By Jennifer Fitzgibbon
Alan Muraoka, director of Pioneer Theatre Company’s upcoming show Elf The Musical, is a well-established actor and director and may look familiar to many. That’s because he is also the proprietor of Hooper’s Store on the much-loved “Sesame Street,” where he has been a cast member for 23 years.
PTC sat down with Alan to ask him about Elf The Musical, being an actor and a director, and of course “Sesame Street.”
How did you transition from acting to directing? Is it difficult juggling a TV role and directing?
When I was a theatre arts major at UCLA, I was interested in both acting and directing but focused on acting. That got me to New York City in 1987 and my first Broadway show. My first professional directing debut was in 1998 with an Asian American Theatre Company called NAATCO (National Asian American Theatre Company), where I directed the William Finn musical Falsettoland with an all-Asian American cast. We got amazing reviews and a love letter from The New York Times, so the show ran for that entire summer. It gave me a wonderful start to my directing career.
I have been a cast member of “Sesame Street” for the past 23 years (I play Alan, the proprietor of Hooper’s Store) and have had the pleasure of directing projects for them for the past 10 years. We shoot an entire season of “Sesame Street” in four months, so that leaves the rest of the year for me to do other directing and acting projects, like Elf. It actually works out pretty well since our shooting season for “Sesame Street” is so short. The only time it becomes a small challenge is when I am both directing and acting in the same episode. It’s a lot of hats to wear at the same time, but I have figured out how to make that work, and I am luckily surrounded by great people who help support me.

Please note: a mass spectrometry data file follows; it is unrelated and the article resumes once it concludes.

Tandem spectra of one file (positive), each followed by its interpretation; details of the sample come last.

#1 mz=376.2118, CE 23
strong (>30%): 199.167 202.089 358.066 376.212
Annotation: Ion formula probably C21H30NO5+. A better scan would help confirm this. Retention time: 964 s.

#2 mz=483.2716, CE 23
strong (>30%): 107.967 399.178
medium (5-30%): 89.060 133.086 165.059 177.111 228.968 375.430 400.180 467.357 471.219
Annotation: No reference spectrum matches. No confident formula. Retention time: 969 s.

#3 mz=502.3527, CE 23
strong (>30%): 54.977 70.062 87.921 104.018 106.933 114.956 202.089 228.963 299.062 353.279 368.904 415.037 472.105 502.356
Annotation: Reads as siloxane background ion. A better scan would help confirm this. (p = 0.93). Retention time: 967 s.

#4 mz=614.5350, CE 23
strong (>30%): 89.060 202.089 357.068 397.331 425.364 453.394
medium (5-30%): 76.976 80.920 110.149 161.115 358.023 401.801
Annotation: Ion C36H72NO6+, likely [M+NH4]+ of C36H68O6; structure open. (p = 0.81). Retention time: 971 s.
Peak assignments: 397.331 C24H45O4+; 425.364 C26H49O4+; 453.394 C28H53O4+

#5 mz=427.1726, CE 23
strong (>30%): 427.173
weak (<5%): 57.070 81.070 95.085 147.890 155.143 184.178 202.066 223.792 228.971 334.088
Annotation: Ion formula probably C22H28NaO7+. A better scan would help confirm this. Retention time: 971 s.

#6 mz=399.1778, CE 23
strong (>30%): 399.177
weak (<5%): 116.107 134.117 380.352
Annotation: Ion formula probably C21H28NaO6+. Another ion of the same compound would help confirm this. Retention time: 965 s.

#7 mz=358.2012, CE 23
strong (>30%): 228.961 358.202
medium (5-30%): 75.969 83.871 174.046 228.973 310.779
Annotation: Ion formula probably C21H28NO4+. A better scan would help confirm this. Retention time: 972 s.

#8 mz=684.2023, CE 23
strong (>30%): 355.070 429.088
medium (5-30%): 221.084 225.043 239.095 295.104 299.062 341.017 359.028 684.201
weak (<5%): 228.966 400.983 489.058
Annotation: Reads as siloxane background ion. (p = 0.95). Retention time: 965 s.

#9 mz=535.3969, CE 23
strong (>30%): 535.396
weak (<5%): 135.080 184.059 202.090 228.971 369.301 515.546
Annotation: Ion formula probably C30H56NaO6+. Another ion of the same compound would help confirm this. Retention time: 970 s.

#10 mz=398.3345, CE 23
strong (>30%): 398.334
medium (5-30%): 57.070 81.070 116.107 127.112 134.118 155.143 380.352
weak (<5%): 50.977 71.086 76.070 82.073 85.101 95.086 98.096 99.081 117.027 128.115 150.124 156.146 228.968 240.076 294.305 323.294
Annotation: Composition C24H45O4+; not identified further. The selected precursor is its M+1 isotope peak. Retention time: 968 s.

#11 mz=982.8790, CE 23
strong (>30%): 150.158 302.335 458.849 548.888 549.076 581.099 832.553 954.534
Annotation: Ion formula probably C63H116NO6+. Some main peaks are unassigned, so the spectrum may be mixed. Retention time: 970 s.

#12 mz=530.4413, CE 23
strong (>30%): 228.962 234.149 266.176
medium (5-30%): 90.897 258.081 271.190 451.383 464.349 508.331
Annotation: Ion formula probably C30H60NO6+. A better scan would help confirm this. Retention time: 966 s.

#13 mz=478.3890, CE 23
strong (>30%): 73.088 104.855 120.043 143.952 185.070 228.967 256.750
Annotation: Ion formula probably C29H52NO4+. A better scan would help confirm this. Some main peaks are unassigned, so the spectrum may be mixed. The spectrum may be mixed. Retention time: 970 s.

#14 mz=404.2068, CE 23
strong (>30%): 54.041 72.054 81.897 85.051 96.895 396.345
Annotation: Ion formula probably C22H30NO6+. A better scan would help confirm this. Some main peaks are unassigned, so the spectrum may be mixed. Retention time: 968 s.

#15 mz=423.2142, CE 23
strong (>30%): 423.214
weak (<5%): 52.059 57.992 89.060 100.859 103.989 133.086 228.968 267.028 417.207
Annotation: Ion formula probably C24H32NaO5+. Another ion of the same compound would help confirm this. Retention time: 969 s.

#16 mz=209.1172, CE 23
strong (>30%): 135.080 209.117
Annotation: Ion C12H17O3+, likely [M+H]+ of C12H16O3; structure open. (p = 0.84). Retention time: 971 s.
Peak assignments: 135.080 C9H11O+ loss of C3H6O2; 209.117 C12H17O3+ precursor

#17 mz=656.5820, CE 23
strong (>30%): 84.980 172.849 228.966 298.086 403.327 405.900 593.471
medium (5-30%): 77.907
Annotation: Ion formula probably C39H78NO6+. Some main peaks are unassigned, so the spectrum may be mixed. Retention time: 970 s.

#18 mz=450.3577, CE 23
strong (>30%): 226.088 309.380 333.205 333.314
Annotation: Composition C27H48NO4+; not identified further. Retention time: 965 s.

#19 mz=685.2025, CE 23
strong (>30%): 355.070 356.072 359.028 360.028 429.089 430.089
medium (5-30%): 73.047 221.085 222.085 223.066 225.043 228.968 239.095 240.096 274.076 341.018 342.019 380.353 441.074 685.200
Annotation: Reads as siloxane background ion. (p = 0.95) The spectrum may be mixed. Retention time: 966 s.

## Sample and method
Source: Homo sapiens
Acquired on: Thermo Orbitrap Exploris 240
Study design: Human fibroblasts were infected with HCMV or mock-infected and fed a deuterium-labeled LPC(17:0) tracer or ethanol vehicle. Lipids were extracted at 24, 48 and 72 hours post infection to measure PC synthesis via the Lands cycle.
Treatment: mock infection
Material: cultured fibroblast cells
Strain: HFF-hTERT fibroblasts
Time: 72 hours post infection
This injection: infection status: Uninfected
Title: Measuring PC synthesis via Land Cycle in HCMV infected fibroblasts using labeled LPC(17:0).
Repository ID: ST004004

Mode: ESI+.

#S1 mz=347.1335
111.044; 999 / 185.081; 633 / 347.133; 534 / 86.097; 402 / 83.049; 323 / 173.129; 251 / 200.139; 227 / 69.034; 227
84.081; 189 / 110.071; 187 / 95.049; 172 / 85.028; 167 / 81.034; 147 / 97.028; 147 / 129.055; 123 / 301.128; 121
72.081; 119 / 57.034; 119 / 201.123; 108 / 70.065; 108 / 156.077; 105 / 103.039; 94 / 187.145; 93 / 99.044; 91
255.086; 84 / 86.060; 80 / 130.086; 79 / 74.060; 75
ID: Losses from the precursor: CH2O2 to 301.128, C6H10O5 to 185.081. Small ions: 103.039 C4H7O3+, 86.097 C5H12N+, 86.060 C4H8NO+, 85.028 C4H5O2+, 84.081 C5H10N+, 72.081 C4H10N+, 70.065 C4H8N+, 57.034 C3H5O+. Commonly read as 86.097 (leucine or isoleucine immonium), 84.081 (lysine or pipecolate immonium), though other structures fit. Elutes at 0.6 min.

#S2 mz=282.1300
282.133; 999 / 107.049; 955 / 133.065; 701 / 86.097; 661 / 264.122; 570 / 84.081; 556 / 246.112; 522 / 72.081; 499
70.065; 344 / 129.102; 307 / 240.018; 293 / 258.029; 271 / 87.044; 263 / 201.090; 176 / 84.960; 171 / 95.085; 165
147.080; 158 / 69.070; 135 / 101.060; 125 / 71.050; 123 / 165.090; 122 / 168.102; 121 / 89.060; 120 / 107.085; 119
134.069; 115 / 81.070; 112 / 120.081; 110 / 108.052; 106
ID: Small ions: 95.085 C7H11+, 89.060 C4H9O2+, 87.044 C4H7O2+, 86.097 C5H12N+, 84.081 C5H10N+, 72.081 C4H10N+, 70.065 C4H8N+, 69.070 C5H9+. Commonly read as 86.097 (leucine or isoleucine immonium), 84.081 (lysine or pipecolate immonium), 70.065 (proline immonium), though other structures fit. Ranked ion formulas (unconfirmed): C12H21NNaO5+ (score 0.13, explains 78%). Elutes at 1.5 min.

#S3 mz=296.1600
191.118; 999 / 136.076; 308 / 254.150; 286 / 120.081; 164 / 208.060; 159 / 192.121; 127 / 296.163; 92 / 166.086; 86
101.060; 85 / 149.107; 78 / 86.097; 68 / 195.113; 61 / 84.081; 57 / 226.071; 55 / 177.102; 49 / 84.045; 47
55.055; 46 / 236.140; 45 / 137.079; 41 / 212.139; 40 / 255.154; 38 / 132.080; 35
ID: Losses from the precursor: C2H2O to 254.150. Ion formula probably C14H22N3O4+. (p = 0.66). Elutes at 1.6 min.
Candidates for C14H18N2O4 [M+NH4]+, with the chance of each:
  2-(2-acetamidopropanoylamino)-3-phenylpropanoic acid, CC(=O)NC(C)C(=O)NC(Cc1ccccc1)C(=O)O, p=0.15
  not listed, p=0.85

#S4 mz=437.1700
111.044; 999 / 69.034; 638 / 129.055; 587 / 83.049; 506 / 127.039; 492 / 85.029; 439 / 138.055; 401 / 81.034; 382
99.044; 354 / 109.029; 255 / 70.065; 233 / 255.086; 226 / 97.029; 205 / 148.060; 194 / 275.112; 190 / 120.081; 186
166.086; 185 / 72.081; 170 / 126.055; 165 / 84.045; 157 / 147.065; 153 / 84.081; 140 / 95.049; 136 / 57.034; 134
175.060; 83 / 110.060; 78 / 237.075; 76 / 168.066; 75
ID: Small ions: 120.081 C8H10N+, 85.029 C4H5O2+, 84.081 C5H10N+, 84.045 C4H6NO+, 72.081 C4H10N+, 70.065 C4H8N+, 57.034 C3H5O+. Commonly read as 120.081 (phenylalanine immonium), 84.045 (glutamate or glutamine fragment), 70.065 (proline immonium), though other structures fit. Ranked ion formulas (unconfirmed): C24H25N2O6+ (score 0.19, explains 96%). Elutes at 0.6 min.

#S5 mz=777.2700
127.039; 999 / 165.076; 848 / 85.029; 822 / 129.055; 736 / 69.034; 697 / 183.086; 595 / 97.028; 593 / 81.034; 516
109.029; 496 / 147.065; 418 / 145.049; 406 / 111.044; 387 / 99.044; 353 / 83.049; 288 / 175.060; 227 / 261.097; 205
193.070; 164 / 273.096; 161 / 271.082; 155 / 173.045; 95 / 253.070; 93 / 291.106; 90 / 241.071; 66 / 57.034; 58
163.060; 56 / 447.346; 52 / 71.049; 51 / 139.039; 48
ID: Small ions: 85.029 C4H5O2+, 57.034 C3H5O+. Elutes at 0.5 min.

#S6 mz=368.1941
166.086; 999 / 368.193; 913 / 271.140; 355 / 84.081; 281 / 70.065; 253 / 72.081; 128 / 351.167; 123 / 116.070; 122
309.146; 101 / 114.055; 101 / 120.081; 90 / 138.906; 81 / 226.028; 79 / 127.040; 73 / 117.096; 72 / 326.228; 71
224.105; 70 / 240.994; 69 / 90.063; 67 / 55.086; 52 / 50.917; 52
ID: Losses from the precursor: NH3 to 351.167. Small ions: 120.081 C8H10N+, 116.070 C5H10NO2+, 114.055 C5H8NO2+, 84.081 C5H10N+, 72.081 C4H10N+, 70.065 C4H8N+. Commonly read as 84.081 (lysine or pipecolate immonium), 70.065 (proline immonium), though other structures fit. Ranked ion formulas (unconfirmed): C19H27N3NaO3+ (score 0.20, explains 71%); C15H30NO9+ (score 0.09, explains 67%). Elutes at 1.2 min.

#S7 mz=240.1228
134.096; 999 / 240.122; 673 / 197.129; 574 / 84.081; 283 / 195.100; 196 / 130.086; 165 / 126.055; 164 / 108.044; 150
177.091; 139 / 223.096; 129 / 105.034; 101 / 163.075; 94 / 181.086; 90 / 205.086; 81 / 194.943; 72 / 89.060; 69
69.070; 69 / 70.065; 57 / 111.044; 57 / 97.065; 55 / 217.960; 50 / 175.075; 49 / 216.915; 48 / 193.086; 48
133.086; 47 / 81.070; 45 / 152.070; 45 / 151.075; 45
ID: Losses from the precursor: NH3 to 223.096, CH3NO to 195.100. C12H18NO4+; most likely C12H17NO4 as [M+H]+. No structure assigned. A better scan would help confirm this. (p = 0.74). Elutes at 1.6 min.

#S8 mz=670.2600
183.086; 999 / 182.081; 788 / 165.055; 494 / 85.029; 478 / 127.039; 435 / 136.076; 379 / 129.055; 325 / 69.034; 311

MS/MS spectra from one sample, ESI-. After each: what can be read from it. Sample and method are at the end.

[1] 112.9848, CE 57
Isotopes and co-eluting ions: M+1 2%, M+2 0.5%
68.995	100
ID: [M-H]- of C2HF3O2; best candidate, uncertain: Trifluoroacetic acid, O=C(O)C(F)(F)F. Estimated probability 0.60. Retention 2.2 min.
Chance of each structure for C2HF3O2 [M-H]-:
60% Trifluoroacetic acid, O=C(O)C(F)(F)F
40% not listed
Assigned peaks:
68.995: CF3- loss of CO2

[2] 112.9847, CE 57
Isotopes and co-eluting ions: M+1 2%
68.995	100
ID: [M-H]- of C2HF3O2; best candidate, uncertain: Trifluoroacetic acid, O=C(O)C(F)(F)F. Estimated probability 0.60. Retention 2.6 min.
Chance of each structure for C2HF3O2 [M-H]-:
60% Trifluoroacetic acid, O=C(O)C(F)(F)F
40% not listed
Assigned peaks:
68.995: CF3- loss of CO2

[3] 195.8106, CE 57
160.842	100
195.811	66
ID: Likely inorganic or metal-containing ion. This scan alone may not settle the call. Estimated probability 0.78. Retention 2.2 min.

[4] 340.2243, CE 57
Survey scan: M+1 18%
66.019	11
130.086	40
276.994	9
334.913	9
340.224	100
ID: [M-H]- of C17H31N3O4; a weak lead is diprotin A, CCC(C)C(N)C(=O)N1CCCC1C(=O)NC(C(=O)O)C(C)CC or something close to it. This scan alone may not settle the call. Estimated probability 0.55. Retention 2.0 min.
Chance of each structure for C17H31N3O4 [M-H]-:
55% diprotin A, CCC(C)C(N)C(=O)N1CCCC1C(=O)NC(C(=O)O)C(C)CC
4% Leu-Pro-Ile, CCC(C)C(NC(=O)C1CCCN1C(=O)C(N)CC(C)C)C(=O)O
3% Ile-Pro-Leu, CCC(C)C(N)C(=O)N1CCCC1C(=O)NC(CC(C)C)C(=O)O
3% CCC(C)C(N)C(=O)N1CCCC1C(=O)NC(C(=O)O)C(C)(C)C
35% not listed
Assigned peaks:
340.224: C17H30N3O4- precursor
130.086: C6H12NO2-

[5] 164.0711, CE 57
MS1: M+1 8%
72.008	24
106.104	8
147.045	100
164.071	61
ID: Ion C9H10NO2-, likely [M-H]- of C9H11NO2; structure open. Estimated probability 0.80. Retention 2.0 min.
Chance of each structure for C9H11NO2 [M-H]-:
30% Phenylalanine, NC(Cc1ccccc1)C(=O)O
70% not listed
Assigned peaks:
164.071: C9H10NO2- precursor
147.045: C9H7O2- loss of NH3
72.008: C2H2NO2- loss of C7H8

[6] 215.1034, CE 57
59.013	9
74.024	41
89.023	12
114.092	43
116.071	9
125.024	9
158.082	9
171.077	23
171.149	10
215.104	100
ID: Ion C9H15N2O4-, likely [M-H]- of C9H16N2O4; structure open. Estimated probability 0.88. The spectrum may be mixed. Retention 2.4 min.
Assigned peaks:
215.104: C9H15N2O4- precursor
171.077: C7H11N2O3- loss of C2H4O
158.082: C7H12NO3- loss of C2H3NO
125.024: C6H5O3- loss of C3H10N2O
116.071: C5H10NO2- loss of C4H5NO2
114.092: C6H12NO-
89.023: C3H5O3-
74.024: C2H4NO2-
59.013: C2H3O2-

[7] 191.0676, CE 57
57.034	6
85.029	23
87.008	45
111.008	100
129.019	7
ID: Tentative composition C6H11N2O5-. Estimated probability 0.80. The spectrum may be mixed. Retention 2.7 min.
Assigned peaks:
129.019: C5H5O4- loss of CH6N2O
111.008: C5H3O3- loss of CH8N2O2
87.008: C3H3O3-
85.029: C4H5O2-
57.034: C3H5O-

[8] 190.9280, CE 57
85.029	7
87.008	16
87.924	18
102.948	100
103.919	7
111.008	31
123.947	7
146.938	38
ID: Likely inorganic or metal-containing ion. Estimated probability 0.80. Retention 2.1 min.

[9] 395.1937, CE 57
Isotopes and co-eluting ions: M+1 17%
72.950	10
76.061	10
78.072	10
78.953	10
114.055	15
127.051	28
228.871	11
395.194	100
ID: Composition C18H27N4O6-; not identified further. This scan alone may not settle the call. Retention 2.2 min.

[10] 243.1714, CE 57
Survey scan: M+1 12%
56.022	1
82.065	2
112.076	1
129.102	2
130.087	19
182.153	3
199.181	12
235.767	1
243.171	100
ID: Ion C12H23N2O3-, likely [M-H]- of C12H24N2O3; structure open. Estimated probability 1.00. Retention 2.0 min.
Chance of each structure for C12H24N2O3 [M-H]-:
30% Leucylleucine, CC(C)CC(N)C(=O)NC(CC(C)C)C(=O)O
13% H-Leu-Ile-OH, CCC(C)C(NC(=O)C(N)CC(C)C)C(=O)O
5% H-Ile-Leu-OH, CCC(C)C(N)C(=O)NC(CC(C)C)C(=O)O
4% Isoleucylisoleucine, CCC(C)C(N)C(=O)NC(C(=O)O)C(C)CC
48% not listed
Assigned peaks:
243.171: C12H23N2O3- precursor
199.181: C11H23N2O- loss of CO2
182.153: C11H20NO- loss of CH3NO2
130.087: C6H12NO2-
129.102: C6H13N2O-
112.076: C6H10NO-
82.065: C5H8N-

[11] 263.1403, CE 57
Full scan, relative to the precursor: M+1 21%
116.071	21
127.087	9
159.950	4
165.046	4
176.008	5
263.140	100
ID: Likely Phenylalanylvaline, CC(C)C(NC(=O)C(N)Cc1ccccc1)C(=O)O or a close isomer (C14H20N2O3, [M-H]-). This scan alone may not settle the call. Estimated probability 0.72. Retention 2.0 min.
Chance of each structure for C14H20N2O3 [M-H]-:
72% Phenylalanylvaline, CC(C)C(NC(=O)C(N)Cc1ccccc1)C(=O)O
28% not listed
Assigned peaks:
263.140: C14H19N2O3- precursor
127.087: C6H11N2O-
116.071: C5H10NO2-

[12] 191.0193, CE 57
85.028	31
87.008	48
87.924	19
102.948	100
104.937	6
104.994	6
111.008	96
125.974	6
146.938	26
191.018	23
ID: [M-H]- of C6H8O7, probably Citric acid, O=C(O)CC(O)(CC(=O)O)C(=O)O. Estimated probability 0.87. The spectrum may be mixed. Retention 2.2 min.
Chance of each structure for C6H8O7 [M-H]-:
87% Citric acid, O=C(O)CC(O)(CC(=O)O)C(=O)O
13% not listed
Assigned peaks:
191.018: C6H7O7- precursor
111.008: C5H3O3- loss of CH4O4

Being a full-time cast member on a kid’s show is a different path for a Broadway actor and director. Have your skills working on “Sesame Street” helped with working on a family-friendly show like Elf?
Absolutely. At “Sesame Street,” we strive for finding both humor and heart in our material as we try to find that balance of education and entertainment. And when Karen Azenberg (Artistic Director for PTC) approached me and sent me the script for Elf, I immediately saw that the show is filled with the same humor and heart that I love. Buddy the Elf’s life perspective is so pure, and his joy brightens every room he enters that I found immediate parallels to it and “Sesame Street.” If Buddy the Elf was a Muppet, I think he would be closest to either Ernie or Grover.
What was the first professional show you saw as a child? How did that affect your decision to become an actor? Is Elf The Musical a good “first show” to introduce children to theatre?
My parents weren’t really theatergoers, but when they saw that I had an interest, they did start buying tickets to the touring shows that came to Los Angeles. The show that I remember being the most impactful to me was A Chorus Line. I think I was 14 at the time, and I was blown away by the dancing and the story. I think it was my “aha” moment. I had already been doing theatre at my elementary and junior high school, but this set me on a course to where I am today. My parents were of course concerned but supportive of my passions, and when it came time to talk about college, I told them I wanted to be a Theatre Arts major. We decided as a family that UCLA would be the best fit because they had a wonderful theatre program, but if I somehow changed my mind, it was a great school with lots of alternative choices. Luckily, we never had to have that discussion. Carol Burnett offered an annual Musical Theatre Scholarship at UCLA that was open for any student to audition, and eight finalists were chosen to perform for an audience of industry folks. There was a panel of four celebrity judges who decided the outcome. I was a finalist three times and finally won my junior year. And throughout those three years, I was judged by Broadway veterans Paula Kelly, Ken Berry, Rock Hudson, and Carol Burnett herself. I think the moment that my parents and grandparents met Carol Burnett backstage, they knew there was no turning back.